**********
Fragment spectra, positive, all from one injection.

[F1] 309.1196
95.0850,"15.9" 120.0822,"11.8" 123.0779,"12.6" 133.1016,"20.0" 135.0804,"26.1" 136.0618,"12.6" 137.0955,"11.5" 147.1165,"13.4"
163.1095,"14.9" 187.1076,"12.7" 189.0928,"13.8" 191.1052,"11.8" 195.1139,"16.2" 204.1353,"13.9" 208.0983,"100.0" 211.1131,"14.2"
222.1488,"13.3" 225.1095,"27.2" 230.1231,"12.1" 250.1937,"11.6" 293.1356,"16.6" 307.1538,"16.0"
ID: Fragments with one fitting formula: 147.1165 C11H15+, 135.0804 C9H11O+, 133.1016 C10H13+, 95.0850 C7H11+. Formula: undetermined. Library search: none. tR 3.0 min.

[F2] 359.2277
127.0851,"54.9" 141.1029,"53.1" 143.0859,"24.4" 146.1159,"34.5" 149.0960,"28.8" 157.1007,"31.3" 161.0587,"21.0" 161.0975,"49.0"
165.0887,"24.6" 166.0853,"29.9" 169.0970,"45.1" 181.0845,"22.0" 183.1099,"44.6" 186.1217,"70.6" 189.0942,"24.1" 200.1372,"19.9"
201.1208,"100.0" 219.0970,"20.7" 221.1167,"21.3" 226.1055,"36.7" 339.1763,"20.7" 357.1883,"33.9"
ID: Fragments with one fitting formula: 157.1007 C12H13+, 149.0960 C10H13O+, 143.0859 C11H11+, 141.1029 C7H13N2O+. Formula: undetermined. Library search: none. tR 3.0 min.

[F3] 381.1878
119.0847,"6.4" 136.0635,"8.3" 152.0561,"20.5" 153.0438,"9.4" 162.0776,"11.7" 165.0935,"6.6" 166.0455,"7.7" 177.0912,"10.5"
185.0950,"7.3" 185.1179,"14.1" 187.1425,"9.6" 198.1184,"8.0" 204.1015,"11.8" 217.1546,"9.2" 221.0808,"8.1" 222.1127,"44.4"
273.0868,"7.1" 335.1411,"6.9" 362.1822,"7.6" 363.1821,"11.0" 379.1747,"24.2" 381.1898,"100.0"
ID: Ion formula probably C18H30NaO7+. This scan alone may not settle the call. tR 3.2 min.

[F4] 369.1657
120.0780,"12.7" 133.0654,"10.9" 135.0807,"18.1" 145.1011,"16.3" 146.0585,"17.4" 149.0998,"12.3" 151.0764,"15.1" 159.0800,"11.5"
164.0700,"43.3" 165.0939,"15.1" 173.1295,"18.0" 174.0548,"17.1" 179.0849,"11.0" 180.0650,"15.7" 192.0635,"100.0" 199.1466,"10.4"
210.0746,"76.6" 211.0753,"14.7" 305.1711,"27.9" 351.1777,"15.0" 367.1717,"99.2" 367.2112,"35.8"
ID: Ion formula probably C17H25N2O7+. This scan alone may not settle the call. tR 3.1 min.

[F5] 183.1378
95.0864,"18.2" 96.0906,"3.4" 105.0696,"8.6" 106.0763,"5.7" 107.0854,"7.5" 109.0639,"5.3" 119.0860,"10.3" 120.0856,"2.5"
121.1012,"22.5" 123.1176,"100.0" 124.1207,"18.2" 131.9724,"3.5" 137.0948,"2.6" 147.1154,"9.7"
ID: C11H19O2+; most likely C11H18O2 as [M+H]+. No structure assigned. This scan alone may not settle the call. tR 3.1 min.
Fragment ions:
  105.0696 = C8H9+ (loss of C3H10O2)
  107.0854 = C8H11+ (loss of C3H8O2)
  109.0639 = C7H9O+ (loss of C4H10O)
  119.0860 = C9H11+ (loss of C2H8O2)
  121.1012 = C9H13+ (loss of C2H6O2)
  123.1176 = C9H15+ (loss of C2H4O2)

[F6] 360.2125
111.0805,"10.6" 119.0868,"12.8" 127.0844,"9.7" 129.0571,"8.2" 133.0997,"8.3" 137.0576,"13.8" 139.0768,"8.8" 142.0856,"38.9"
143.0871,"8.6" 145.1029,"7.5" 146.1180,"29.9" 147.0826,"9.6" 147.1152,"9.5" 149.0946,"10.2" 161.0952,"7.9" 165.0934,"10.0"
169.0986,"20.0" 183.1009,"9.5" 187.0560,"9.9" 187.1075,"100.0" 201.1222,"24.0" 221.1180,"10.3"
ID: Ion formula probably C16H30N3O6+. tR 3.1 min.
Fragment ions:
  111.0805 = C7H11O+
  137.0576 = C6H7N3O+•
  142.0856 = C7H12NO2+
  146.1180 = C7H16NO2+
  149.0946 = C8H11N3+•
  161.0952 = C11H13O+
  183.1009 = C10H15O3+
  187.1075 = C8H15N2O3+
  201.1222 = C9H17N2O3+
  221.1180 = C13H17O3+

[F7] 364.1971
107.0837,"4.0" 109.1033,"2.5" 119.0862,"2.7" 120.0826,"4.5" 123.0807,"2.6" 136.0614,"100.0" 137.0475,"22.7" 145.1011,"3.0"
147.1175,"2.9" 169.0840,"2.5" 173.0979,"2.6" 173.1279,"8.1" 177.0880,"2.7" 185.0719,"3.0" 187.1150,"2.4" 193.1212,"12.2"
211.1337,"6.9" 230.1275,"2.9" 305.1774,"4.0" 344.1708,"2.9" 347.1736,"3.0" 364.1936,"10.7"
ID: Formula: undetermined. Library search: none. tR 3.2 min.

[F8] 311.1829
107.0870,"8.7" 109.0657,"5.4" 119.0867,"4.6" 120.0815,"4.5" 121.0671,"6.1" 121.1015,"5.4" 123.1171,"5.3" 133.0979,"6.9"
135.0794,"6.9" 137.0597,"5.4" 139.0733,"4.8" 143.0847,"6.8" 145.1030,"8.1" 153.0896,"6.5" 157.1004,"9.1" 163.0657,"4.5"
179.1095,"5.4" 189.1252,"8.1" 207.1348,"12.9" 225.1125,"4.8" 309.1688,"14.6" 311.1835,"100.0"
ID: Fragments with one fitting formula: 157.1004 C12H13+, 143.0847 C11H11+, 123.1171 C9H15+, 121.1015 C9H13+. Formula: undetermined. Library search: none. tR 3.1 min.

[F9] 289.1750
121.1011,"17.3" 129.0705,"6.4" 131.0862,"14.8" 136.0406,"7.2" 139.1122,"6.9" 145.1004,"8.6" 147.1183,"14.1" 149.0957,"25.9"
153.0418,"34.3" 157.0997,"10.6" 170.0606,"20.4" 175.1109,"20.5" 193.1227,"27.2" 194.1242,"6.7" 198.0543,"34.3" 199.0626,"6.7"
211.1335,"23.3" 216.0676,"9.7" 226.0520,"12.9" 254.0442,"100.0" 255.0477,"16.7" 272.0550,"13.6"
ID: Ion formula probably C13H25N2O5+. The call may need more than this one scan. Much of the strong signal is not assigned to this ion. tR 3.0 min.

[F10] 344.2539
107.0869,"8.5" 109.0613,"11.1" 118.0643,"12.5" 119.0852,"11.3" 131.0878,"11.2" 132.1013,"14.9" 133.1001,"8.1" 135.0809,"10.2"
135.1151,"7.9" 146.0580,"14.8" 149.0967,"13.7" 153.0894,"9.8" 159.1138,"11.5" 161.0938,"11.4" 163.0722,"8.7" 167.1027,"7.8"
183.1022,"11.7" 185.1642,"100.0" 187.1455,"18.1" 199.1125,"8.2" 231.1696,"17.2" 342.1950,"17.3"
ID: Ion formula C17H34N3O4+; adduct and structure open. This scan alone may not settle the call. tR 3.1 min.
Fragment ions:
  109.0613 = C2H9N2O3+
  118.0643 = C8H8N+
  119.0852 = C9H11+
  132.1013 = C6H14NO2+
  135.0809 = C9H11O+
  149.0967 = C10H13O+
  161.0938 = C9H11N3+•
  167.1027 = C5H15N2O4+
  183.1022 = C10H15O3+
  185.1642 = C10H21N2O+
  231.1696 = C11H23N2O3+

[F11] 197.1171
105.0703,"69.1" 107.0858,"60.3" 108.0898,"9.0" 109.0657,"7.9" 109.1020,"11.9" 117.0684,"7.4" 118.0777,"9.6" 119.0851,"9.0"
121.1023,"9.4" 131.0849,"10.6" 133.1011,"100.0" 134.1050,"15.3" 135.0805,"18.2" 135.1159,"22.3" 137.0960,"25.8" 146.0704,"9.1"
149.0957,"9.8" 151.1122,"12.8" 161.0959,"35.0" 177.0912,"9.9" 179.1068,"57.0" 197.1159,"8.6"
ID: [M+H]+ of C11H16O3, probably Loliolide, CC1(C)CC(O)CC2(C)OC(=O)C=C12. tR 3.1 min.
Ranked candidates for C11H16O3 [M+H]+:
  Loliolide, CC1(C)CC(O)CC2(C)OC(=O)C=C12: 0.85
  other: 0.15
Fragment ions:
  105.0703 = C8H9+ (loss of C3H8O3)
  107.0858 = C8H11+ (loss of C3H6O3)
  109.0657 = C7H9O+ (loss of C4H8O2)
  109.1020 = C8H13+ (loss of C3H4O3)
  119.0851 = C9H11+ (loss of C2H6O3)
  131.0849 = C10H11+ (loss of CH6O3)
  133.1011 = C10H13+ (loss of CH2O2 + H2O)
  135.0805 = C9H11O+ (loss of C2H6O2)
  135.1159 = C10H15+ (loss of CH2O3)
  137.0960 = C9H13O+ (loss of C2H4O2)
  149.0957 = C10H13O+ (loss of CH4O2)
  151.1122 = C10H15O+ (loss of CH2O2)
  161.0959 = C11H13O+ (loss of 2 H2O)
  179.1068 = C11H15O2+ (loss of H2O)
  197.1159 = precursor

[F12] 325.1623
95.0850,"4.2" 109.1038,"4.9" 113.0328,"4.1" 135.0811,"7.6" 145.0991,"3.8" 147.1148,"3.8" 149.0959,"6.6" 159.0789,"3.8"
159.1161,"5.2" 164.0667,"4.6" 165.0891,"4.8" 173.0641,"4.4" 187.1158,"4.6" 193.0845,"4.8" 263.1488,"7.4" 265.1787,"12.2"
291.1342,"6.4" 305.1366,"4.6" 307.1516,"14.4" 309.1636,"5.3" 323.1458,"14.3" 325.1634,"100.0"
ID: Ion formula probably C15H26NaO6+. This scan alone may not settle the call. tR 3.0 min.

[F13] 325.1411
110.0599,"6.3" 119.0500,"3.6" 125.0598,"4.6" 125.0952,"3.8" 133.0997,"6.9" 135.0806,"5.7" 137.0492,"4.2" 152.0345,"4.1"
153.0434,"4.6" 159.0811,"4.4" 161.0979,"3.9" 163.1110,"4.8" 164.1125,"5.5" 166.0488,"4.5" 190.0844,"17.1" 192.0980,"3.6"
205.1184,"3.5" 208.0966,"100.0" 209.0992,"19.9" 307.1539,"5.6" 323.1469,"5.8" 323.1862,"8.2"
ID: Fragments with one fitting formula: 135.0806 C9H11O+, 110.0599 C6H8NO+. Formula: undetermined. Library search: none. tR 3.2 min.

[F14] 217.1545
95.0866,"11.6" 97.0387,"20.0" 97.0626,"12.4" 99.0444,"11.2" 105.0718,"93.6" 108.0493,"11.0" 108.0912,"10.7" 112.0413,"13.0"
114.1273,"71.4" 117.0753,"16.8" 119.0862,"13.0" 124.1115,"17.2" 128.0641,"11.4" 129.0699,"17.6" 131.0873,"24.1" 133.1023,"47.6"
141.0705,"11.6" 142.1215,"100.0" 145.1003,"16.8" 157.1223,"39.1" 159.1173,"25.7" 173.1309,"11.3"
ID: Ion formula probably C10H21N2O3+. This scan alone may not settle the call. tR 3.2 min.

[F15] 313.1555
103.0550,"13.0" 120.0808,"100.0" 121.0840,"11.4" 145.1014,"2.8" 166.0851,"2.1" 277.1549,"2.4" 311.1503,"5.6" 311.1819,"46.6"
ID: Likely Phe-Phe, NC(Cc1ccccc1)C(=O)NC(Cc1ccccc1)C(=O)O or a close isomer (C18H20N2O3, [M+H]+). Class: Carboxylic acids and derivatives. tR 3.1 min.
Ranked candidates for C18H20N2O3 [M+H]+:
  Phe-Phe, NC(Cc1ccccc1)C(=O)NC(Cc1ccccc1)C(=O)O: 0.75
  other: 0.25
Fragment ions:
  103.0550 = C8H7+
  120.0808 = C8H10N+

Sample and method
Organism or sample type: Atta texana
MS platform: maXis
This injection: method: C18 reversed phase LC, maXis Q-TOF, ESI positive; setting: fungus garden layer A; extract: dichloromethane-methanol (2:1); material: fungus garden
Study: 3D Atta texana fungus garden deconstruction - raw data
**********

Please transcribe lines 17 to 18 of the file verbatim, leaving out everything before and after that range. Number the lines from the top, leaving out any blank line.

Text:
[F4] 369.1657
120.0780,"12.7" 133.0654,"10.9" 135.0807,"18.1" 145.1011,"16.3" 146.0585,"17.4" 149.0998,"12.3" 151.0764,"15.1" 159.0800,"11.5"